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Congenital Malformations among Babies Born Following Letrozole or Clomiphene for Infertility Treatment



Clomiphene citrate (CC) is the first line drug for ovulation induction but because of its peripheral antiestrogenic effect, letrozole was introduced as the 2nd line drug. It lacks the peripheral antiestrogenic effect and is associated with similar or even higher pregnancy rates. Since letrozole is a drug for breast cancer, its use for the purpose of ovulation induction became controversial in the light of studies indicating an increased incidence of congenital malformations.


To evaluate and compare the incidence of congenital malformations among offsprings of infertile couples who conceived naturally or with clomiphene citrate or letrozole treatment.

Settings and Design

A retrospective cohort study done at a tertiary infertility centre.

Methods and Material

A total of 623 children born to infertile women who conceived naturally or following clomiphene citrate or letrozole treatment were included in this study. Subjects were sorted out from medical files of both mother and newborn and follow up study was done based on the information provided by parents through telephonic conversations. Babies with suspected anomaly were called and examined by specialists for the presence of major and minor congenital malformations. Other outcomes like multiple pregnancy rate and birth weight were also studied.


Overall, congenital malformations, chromosomal abnormalities were found in 5 out of 171 (2.9%) babies in natural conception group and 5 out of 201 babies in the letrozole group (2.5%) and in 10 of 251 babies in the CC group (3.9%).


There was no significant difference in the overall rate of congenital malformations among children born to mothers who conceived naturally or after letrozole or CC treatment.

Key Messages

Congenital malformations have been found to be comparable following natural conception, letrozole and clomiphene citrate. Thus, the undue fear against letrozole may be uncalled for.


Letrozole is a third-generation selective aromatase inhibitor that inhibits the production of estrogen from androstenedione and testosterone substrates. It is a widely recommended drug for the treatment of postmenopausal breast cancer and recently it has proven its role as an effective agent for ovulation induction [1]. Letrozole has several distinct advantages over CC. Clomiphene has both estrogen agonistic and antagonistic properties. CC causes depletion of hypothalamic estrogen receptors leading to increased GnRH secretion, thereby increasing pituitary gonadotropin release and ovarian activity [2]. Though high ovulation rate (60–90%) make it an attractive therapy, the pregnancy rate of 10 to 20% [3] is disappointing. Sub-optimal pregnancy rates with CC have been attributed to its peripheral anti-estrogenic effects, mainly on the endometrium and the cervical mucus [4] or its interference with the functioning of the corpus luteum. Gonadotropins have been used in cases of clomiphene failure but these are very expensive and can lead to hyperstimulation, thus need close supervision and monitoring. Pregnancy outcome with letrozole is comparable to gonadotropin but it is cheaper and devoid of complications of gonadotropin [4], [5].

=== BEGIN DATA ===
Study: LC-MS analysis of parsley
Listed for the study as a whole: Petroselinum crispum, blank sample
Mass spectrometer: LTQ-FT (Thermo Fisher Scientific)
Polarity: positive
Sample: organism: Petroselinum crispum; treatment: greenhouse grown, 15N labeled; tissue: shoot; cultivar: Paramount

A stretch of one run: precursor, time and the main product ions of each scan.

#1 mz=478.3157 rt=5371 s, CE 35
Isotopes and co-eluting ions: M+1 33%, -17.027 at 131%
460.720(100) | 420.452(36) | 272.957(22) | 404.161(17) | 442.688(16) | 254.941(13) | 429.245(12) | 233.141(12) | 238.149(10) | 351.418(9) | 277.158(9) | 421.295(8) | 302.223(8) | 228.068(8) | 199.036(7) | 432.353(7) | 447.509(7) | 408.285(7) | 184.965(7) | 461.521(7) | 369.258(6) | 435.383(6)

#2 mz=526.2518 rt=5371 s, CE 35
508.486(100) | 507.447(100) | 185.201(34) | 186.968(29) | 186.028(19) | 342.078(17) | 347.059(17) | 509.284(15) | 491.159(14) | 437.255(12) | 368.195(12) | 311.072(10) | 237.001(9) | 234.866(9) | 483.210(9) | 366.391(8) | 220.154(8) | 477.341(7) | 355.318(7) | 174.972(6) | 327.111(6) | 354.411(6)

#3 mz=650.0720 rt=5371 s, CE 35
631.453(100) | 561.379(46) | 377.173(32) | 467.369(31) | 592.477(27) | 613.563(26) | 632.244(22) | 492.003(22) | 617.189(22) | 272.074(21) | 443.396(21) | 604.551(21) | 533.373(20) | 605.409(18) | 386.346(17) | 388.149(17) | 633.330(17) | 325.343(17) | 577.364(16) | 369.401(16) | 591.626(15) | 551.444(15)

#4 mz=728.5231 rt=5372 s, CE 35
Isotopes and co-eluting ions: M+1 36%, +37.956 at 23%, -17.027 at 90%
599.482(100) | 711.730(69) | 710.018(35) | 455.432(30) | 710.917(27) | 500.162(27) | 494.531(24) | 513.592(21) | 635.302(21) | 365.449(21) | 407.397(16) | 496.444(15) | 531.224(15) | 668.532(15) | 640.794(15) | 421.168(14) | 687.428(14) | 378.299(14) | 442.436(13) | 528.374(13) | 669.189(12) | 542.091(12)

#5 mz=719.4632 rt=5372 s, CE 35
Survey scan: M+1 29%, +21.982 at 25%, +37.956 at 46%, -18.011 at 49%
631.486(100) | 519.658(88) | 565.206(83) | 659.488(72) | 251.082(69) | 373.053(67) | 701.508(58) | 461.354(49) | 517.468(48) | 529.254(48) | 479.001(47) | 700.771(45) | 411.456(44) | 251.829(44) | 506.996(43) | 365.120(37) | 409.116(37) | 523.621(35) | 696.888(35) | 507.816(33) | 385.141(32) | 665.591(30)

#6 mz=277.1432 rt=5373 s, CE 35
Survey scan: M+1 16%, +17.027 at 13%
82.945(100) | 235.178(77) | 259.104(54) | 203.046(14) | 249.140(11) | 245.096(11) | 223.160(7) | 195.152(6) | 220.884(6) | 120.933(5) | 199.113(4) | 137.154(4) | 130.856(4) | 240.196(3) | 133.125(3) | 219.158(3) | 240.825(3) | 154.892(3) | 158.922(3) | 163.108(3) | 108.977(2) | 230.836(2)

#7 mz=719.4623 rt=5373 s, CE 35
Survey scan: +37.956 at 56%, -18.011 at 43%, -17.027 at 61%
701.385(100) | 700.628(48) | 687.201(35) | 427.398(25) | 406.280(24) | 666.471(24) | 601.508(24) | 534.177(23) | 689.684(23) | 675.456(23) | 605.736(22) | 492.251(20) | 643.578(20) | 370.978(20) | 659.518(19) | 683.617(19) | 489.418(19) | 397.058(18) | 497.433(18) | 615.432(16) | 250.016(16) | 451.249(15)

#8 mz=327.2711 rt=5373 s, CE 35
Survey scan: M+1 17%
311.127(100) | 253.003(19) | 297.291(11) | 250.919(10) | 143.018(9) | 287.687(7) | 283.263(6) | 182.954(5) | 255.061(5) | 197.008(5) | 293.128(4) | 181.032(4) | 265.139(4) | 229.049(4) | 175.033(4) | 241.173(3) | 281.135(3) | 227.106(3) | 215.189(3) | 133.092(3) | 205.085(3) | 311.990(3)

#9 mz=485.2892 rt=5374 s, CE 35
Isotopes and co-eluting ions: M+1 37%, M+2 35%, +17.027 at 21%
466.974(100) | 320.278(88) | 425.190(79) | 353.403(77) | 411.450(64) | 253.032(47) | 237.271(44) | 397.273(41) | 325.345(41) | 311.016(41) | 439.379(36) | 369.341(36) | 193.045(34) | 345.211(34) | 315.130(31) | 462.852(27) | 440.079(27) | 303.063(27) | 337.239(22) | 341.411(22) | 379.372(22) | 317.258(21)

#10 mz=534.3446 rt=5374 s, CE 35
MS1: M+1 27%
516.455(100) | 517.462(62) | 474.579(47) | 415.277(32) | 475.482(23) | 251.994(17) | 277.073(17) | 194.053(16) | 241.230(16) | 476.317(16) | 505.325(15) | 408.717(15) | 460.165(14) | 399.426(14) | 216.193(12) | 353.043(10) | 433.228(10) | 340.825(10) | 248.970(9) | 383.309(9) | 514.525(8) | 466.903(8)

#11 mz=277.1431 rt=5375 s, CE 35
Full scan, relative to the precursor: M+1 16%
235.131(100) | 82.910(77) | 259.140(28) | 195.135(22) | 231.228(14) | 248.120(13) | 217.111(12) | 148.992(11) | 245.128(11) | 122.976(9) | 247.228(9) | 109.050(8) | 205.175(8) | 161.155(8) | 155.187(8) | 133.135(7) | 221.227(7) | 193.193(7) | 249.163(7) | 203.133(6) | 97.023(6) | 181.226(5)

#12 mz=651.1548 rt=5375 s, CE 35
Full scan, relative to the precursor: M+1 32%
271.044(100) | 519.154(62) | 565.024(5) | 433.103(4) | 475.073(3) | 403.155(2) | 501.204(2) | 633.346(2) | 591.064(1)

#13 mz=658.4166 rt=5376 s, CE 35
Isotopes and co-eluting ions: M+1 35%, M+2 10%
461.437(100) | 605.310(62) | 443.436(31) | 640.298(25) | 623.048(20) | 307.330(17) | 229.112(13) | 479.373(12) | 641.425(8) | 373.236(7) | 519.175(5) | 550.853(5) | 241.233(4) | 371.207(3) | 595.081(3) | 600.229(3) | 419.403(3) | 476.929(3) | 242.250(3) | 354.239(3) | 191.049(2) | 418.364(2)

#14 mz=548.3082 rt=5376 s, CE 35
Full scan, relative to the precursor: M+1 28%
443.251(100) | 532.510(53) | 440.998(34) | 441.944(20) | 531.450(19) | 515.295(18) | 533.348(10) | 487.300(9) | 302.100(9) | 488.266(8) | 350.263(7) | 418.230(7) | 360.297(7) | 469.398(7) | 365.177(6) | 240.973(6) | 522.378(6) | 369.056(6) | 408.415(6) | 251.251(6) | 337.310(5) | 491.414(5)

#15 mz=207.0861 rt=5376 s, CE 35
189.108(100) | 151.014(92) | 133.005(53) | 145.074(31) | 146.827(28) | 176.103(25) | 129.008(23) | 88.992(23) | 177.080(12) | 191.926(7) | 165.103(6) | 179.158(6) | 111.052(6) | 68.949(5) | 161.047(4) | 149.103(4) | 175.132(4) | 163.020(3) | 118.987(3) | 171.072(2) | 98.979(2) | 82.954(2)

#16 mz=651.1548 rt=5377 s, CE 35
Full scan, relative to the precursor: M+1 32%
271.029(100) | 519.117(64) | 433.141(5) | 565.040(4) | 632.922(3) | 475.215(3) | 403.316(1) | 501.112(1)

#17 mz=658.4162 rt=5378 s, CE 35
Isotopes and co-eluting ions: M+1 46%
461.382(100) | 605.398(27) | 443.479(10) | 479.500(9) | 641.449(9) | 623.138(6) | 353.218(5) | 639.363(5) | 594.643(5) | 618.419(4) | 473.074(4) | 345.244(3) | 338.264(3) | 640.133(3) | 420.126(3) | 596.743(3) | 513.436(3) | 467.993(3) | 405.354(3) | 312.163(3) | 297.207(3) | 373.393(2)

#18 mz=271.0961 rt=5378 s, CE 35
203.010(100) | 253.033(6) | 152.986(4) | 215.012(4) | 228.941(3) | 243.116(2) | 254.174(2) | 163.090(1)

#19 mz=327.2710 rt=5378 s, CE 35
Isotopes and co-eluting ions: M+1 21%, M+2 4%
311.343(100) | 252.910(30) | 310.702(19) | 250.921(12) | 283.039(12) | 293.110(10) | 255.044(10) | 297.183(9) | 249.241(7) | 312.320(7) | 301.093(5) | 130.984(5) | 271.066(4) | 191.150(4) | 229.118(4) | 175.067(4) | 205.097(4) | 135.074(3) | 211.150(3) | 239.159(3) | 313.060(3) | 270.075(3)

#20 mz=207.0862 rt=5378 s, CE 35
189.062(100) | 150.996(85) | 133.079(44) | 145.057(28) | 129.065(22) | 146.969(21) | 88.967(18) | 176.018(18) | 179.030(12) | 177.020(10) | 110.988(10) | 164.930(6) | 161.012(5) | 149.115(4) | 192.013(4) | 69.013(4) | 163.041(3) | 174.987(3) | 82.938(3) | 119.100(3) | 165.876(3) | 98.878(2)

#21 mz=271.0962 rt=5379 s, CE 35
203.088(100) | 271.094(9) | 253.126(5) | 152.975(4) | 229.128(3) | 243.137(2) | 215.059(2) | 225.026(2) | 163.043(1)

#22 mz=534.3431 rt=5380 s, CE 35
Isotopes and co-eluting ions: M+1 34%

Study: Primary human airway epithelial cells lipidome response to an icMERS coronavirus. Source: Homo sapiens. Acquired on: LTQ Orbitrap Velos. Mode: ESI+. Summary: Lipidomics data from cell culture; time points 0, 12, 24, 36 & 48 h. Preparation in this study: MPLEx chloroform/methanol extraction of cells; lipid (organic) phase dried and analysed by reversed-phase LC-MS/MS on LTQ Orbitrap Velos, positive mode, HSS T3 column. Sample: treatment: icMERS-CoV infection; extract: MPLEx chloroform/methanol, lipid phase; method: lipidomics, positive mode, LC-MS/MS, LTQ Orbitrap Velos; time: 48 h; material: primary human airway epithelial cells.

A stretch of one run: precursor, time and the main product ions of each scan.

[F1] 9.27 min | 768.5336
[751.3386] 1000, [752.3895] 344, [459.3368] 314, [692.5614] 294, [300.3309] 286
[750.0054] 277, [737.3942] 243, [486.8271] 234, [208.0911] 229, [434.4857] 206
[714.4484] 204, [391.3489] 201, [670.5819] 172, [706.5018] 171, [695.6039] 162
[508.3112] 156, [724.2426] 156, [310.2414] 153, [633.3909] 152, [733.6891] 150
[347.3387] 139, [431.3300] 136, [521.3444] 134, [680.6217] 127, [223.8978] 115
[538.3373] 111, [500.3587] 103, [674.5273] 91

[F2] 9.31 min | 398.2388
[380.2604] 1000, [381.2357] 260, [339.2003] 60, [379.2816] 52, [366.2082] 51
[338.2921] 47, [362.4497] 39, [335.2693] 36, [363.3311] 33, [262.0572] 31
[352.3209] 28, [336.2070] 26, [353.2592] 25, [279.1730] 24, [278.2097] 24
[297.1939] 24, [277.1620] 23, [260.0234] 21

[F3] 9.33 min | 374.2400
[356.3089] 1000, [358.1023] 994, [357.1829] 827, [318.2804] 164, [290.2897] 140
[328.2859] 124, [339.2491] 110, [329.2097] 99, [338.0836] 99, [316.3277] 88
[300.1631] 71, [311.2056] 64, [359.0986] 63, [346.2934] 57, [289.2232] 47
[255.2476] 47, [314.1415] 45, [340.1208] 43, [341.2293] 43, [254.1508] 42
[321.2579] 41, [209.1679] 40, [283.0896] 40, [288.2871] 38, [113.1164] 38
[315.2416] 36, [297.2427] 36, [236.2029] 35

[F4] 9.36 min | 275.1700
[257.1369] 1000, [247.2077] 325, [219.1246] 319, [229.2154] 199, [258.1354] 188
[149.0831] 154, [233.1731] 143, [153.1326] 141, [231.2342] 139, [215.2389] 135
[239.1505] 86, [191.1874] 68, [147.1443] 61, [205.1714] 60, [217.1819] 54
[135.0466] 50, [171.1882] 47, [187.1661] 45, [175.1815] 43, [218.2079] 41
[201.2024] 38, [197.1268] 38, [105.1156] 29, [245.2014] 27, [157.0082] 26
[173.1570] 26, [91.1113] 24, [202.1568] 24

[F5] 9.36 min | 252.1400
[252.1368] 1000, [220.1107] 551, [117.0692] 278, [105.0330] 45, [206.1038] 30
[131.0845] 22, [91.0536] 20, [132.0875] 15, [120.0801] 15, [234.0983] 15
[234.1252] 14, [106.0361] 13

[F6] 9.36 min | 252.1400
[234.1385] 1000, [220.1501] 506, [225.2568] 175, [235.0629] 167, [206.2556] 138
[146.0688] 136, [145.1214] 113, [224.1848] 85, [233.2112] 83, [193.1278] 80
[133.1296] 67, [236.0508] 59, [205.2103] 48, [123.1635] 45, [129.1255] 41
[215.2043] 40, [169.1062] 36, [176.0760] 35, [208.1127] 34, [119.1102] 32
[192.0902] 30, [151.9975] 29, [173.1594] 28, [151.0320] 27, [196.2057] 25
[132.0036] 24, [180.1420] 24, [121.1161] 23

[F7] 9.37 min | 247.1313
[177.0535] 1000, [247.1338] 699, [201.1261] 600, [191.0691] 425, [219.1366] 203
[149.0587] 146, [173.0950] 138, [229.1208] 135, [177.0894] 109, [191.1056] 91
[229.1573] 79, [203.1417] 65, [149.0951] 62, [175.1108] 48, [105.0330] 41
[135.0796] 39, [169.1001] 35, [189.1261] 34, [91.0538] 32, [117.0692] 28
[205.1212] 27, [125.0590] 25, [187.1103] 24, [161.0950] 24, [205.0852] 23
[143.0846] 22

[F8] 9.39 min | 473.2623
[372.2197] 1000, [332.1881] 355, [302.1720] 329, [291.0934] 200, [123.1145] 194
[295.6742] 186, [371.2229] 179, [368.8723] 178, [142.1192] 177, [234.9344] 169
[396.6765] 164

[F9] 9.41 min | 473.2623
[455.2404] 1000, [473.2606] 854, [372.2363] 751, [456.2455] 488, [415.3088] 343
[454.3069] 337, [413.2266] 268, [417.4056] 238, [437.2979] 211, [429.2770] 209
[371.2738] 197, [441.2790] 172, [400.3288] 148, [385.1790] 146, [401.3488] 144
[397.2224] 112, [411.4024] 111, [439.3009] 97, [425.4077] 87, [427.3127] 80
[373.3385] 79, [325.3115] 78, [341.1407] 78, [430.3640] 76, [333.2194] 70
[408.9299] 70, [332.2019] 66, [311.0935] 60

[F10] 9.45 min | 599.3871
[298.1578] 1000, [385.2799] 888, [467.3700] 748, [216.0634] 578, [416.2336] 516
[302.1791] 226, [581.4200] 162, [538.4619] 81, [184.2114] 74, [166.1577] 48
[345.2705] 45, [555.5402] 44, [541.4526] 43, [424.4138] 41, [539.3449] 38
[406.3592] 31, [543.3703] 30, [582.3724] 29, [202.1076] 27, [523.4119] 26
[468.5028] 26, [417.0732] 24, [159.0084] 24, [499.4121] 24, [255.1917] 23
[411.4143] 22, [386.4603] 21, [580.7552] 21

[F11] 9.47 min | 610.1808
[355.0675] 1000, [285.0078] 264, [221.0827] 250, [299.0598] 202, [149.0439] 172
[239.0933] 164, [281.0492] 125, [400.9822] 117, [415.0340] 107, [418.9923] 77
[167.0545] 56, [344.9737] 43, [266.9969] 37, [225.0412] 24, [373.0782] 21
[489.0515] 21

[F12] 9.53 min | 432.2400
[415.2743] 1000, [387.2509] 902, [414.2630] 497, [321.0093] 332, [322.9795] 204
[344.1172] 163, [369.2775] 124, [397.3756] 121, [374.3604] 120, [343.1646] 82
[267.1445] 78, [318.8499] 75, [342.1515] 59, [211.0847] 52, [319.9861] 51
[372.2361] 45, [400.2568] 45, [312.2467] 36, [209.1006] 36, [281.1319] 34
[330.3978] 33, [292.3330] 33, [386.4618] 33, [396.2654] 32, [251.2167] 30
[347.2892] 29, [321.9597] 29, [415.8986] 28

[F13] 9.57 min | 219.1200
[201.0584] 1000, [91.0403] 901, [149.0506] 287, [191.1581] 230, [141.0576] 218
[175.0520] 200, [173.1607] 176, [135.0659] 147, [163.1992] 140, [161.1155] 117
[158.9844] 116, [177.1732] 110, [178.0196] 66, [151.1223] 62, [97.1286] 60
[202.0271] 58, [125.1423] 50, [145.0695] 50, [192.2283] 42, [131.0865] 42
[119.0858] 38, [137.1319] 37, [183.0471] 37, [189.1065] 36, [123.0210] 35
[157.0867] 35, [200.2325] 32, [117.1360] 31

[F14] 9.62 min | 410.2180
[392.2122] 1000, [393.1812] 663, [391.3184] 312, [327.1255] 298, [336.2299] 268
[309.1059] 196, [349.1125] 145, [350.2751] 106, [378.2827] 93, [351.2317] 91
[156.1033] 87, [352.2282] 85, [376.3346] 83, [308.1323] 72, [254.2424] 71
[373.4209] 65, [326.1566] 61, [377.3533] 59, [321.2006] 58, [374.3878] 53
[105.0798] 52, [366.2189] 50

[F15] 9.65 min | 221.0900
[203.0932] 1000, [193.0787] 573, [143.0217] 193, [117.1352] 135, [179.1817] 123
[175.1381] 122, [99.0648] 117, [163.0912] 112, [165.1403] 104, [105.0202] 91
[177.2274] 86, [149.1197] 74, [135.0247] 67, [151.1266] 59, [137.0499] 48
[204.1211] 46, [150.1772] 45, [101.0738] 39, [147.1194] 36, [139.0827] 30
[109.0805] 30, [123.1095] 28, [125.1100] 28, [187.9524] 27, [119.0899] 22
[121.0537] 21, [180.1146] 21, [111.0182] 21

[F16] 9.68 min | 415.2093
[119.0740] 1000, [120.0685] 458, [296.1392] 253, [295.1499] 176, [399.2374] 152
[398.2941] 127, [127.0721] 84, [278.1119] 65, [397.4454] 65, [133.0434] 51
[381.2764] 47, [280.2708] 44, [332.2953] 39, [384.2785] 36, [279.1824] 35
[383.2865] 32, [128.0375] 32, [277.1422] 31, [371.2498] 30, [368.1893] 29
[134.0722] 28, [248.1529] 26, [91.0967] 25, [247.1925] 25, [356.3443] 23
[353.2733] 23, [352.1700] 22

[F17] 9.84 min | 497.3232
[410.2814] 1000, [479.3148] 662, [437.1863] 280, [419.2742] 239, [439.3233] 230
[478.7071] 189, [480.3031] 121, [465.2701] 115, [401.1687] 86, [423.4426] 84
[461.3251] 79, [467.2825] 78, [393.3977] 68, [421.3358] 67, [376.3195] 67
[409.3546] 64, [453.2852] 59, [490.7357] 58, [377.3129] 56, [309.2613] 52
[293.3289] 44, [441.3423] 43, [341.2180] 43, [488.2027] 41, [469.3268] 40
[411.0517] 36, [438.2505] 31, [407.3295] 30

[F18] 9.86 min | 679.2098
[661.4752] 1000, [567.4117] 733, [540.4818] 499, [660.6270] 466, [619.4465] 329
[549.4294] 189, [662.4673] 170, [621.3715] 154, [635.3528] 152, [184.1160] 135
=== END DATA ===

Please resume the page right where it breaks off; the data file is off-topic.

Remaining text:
Concerns have been raised regarding the use of letrozole for ovulation induction, as it might interrupt the normal aromatase function in tissues during early fetal development and can be potentially teratogenic.

This issue was raised at abstract presentation at the 2005 Annual Meeting of the American Society for Reproductive Medicine in which authors reported that the use of letrozole for infertility treatment might be associated with a higher risk of congenital cardiac and bone malformations in the newborns [6]. Following this presentation in late 2005, Novartis Pharmaceuticals, the Swiss company that developed letrozole for treatment of breast cancer, issued a warning to infertility clinics asserting that the company does not advocate the use of this medication for infertility treatment.

Letrozole was being used in India for infertility treatment mainly as a second line drug after CC failure. It is at least as effective as CC and probably more cost effective, second-line option after CC failure in comparison to gonadotropins [7][9], especially in a developing country like India. In October 2011 the Ministry of Health and Family Welfare, India issued a directive to suspend the use of letrozole in infertile women with immediate effect citing concerns regarding its safety. We, therefore undertook this study to compare the rate of congenital malformation in the babies of infertile couples who conceived naturally or following administration of letrozole or CC and to the best of our knowledge, it is the first study of such kind in the Asian subcontinent.

Subjects and Methods

The present study is a retrospective study conducted at a tertiary level infertility centre to identify and follow up babies born between January 2007 and December 2011 to infertile couples, who conceived naturally or following administration of either CC or letrozole. The study was approved by the ethical committee of the institute (Ethical Committee, Institute of Reproductive Medicine). All patients consulting at the institute sign a consent form allowing the use of their information except personal identification for the purpose of research or publication. Similarly, on admission for delivery, parents sign a consent form allowing the use of their and their newborn’s medical information for research purpose. It was a retrospective study and data was obtained from the medical files of mothers and newborns.